Wikipedia explains it very well: An electric probe is inserted into the rectum adjacent to the prostate gland. The probe delivers an AC voltage, usually 12–24 volts sine wave at a frequency of 60 Hz, with a current limited to usually 500 mA, although some devices can generate currents of up to 1 A. The probe is activated for 1–2 seconds, referred to as a stimulus cycle. Ejaculation usually occurs after 2–3 stimulus cycles.  This procedure  is usually not carried out with an anesthetic. It is recommended that the bull is restrained so that he cannot move from side-to-side or back-and forth. Bulls usually show an evasive reaction to this treatment and vocalise more frequently, but farmers tend to believe that this is not a painful procedure. We leave it up to you to decide. As far as we are concerned we believe in the saying: "Do unto others as you would have them do unto you !"

Giving birth to her calf is of course also quite a painful experience for the cow, as it is for a human mother. 
The calf of the story of the sad cow has grown up into this splendid bull, Bulle. When Bulle had his very first birthday he was still drinking from his stepmum.  Source :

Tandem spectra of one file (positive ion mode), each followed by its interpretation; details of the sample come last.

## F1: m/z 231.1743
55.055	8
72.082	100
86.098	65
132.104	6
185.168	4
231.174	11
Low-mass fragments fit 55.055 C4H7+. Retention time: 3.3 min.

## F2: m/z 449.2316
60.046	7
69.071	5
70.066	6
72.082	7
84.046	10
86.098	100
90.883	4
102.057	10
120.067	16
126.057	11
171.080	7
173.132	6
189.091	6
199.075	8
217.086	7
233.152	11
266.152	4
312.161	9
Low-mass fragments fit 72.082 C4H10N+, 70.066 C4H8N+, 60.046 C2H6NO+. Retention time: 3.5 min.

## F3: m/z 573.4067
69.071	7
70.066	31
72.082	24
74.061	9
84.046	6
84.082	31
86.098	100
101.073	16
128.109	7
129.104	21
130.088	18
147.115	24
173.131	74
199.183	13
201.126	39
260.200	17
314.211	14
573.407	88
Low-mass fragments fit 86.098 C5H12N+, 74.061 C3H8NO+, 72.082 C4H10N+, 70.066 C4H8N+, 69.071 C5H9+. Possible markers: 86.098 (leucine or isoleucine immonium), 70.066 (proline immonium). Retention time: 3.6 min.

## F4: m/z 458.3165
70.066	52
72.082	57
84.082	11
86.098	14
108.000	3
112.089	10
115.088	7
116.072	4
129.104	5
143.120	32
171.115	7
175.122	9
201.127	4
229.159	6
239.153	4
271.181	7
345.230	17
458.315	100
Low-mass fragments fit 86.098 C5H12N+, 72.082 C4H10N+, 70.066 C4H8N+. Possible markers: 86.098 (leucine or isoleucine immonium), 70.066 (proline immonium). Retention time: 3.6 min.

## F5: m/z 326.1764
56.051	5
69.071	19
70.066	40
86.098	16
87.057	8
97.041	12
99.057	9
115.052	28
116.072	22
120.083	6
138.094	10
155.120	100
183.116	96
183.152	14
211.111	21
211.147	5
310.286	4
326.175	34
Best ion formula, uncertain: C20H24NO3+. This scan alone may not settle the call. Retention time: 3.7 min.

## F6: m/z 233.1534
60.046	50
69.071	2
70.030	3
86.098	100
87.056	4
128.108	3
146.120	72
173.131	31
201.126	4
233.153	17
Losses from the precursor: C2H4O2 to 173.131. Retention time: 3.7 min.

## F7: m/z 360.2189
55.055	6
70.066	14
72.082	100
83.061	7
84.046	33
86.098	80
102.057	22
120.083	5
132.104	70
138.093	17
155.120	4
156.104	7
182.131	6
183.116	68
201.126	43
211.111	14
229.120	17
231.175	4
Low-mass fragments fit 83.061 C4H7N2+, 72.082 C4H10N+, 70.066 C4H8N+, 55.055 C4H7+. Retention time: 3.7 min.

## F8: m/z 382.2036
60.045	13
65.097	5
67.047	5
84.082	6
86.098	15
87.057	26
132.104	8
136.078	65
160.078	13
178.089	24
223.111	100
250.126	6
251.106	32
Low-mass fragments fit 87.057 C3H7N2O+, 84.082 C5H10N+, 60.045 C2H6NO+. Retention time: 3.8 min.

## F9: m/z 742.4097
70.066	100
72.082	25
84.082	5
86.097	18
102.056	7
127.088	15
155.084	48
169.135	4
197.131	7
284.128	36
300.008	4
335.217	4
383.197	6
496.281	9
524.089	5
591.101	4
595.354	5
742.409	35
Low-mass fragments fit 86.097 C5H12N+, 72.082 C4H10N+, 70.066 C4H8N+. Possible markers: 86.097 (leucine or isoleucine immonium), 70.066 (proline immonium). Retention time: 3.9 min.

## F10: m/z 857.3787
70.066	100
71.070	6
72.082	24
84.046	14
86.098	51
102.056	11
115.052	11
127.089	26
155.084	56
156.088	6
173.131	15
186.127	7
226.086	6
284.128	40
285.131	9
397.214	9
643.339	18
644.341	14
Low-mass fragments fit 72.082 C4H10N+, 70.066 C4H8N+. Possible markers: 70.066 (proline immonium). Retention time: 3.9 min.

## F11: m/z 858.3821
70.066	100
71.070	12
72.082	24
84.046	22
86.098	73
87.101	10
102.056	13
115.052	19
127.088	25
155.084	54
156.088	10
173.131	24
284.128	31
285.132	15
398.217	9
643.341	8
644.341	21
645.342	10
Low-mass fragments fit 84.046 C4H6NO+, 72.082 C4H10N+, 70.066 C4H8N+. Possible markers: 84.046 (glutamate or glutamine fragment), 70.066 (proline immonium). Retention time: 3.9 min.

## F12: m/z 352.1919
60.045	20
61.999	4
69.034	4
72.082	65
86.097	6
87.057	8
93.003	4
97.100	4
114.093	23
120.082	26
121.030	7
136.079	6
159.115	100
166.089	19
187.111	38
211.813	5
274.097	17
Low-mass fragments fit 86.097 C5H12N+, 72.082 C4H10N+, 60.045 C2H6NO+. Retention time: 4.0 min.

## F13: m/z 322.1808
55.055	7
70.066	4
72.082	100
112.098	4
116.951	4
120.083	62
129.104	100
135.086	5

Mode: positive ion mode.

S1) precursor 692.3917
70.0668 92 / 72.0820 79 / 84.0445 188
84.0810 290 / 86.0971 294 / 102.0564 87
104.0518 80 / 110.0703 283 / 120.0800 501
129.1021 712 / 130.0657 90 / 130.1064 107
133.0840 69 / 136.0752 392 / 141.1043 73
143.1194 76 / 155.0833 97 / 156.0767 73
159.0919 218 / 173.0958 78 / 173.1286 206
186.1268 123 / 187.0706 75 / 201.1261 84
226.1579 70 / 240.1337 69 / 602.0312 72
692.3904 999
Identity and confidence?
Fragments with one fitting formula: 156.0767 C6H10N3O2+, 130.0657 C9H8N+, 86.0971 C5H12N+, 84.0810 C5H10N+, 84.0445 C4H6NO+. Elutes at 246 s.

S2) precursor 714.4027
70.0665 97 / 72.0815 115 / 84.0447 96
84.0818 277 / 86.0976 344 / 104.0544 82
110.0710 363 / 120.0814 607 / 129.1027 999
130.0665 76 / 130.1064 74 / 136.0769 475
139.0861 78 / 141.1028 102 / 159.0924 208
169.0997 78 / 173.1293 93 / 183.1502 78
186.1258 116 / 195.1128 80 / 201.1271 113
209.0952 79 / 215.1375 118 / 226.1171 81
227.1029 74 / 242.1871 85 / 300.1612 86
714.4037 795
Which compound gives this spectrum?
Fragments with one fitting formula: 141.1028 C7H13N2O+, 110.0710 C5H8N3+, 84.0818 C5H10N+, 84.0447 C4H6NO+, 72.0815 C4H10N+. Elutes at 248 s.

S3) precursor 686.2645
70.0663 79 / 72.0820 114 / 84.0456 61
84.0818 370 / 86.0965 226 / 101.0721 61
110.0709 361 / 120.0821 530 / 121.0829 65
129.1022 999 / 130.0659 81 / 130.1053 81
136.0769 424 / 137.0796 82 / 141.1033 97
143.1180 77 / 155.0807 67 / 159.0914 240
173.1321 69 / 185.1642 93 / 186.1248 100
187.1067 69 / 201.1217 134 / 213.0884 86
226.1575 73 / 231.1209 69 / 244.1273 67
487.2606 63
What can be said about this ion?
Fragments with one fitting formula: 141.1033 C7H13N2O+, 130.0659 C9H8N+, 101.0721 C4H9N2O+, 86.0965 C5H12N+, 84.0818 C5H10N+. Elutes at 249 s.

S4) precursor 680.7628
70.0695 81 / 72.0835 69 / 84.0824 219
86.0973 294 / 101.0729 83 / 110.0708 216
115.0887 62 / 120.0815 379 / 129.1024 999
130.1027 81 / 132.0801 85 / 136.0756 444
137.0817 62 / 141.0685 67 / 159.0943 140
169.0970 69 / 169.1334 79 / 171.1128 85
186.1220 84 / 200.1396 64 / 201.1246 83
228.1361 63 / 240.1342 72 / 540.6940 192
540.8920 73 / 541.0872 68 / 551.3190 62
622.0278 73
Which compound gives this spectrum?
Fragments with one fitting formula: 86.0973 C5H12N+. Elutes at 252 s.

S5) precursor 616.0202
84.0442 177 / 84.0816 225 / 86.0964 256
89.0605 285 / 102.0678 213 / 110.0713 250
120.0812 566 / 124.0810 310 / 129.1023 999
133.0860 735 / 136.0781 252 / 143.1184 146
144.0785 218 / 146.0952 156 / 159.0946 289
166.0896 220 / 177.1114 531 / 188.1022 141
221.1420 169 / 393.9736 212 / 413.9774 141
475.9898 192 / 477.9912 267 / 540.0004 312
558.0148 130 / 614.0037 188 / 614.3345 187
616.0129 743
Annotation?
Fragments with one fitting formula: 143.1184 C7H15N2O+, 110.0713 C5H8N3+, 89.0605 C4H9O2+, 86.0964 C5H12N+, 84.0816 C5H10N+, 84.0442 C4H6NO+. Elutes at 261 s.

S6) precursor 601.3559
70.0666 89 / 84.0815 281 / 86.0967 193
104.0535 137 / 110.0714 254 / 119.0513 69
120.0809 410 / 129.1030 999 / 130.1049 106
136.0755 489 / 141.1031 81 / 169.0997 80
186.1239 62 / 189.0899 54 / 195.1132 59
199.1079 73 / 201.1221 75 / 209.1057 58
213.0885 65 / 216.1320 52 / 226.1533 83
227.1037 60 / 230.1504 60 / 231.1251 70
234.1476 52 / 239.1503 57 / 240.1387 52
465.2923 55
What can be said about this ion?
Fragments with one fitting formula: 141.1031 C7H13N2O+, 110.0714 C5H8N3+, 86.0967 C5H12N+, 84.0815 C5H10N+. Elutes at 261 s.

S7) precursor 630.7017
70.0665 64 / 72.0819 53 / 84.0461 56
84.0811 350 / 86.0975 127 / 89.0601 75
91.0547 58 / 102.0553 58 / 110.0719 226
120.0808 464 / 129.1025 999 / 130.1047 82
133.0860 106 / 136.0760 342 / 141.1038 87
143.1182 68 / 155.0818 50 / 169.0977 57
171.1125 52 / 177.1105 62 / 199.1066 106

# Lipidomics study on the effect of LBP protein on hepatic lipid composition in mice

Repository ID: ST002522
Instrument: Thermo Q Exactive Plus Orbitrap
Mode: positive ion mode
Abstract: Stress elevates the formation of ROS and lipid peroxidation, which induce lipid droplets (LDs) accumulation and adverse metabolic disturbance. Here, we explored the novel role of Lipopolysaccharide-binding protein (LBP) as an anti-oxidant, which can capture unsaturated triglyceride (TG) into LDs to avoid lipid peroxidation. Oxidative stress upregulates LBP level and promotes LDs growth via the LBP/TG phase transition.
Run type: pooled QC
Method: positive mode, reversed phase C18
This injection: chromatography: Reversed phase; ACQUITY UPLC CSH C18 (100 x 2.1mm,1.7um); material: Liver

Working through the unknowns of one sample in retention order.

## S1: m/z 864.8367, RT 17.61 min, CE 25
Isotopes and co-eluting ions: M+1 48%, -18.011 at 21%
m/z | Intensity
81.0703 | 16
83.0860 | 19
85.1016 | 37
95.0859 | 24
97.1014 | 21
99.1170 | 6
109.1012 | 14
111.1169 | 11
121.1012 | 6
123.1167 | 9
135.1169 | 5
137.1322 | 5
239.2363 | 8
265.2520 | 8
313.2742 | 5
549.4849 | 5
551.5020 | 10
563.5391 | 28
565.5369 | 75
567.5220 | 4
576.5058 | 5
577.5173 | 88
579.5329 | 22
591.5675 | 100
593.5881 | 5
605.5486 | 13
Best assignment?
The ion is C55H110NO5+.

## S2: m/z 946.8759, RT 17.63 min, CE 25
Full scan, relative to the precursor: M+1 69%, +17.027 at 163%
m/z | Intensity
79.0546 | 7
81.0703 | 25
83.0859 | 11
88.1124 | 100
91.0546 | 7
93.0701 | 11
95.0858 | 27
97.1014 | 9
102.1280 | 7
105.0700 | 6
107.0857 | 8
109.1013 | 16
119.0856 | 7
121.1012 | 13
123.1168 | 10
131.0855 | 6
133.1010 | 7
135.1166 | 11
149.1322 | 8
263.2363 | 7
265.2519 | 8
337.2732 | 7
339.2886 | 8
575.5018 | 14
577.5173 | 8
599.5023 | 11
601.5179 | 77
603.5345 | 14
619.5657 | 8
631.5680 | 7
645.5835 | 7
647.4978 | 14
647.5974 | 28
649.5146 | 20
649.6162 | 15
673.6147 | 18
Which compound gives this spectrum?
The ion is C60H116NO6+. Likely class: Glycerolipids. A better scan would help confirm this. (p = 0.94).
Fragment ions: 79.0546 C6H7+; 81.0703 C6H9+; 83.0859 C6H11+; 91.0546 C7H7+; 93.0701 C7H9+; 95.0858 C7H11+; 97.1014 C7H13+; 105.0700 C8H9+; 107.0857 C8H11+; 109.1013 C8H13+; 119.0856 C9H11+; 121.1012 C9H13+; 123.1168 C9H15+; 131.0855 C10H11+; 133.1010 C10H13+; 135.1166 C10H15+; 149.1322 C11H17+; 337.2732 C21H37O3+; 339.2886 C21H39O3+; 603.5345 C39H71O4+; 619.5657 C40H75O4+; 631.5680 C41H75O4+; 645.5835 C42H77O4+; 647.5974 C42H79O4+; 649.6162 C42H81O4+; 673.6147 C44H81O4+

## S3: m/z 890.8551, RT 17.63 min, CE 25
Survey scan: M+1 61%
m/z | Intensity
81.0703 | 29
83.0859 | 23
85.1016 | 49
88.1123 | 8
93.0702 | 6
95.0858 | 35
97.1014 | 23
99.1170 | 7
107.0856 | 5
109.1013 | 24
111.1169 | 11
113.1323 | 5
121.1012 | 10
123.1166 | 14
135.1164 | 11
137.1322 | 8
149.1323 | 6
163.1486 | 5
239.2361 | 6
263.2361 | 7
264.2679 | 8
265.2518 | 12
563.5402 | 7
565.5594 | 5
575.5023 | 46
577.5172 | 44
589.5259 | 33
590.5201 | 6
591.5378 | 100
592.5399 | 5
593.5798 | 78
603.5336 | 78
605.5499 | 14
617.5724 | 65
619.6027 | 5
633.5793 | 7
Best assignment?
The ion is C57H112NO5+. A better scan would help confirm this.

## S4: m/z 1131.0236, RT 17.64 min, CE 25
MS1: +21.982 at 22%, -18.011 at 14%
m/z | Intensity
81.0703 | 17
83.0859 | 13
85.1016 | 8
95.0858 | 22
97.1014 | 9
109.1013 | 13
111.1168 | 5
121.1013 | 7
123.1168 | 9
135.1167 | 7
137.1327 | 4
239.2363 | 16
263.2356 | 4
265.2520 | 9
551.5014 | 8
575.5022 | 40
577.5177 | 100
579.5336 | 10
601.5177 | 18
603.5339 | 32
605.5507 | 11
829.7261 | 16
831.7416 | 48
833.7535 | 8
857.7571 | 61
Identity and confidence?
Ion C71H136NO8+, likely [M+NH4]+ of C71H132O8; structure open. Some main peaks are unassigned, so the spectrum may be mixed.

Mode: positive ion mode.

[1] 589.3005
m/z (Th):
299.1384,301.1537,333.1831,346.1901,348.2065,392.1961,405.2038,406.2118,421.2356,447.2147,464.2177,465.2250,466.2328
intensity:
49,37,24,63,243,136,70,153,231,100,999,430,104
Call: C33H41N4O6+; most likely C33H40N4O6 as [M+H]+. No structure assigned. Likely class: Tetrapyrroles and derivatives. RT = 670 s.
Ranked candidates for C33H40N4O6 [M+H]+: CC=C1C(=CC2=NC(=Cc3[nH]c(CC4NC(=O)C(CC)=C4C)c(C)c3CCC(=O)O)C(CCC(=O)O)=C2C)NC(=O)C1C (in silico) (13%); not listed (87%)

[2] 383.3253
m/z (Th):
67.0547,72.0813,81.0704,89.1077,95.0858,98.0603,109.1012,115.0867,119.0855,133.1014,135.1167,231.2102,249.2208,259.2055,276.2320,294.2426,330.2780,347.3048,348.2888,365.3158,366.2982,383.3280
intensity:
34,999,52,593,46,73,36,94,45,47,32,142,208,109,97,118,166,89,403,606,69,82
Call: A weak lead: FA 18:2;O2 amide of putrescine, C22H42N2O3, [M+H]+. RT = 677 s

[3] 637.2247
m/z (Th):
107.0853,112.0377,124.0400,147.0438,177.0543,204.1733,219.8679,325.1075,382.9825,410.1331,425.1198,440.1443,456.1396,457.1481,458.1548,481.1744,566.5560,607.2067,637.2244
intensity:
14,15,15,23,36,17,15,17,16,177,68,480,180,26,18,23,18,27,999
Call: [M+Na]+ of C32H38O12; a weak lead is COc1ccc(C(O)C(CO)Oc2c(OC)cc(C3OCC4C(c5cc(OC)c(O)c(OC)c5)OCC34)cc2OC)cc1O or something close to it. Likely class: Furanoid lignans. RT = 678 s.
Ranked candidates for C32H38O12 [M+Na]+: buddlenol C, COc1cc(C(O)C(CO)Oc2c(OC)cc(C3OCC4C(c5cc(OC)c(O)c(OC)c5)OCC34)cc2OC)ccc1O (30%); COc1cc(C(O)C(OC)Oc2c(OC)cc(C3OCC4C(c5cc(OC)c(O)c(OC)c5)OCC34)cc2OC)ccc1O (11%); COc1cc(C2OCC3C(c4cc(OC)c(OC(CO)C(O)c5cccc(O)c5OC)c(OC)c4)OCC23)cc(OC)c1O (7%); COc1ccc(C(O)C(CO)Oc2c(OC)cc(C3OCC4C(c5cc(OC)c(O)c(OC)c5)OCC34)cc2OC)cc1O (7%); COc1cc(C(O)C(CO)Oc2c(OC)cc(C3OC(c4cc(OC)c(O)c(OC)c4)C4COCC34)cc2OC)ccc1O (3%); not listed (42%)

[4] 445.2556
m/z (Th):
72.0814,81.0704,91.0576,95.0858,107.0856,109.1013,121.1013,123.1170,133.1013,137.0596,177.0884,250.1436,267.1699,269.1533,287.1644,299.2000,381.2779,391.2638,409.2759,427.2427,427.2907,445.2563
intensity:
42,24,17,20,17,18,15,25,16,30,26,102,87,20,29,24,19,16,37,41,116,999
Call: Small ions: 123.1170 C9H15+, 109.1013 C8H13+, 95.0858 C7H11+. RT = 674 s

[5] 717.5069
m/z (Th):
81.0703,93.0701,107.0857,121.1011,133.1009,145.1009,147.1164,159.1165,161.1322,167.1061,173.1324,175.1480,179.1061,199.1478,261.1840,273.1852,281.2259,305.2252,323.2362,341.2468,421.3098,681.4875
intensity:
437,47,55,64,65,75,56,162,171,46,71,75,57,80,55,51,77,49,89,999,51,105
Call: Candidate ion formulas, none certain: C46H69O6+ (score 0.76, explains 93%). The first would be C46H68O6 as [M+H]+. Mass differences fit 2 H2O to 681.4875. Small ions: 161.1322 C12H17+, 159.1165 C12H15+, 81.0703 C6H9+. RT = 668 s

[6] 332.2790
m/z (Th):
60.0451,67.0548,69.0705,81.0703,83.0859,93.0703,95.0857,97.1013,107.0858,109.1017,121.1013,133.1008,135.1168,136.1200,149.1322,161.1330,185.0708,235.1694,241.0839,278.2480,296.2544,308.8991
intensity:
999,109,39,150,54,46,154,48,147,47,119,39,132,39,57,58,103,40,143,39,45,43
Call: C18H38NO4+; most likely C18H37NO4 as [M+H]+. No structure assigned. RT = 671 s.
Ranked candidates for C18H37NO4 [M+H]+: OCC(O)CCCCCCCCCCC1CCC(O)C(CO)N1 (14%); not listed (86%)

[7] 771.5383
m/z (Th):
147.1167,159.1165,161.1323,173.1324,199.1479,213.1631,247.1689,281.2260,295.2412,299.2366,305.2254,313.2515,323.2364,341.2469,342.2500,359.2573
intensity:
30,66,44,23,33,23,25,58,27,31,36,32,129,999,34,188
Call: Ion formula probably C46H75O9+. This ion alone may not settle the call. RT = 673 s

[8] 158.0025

Some cows are treated with painkillers, especially when problems occur. Many are not. When the calves are born and are in good health (it is estimated that 2 to 5% of the calves are lost at calving time),  the cow and calf only stay together for up to 12 hours after birth. After checking the cow, she's put into another group, the main milking herd, and the calf goes to an individual calf hutch. The separation is a very stressful period for both the cow and the calf. Cows can be heard calling for their calves for days on end and can become quite aggressive when the farmer takes away the calf. During this period both cows and calves are more vulnerable to diseases. Lameness of cows is one of them and is very common in the first few weeks after calving. Each case of lameness costs a considerable amount of money, because the cow gives less milk and because of lowered fertility. Instead of treating it many are disposed of and sent to  slaughter. 

Another welfare problem is Mastitis, an infection of the udder, which is very painful for the cow. In extreme cases, Mastitis can lead to death. There are many reasons why cows get this udder-infection, inbreeding, poor hygienic/sanitary conditions and high levels of milk production  are some of them. To try to improve udder and milk hygiene, in many farms  tail-docking is carried out without anesthetic which obviously is very painful. Which again has consequences for the cows' well being, because without a tail, the cow suffers more from fly infestations and bites, because she can't swat her tail to scare away the flies.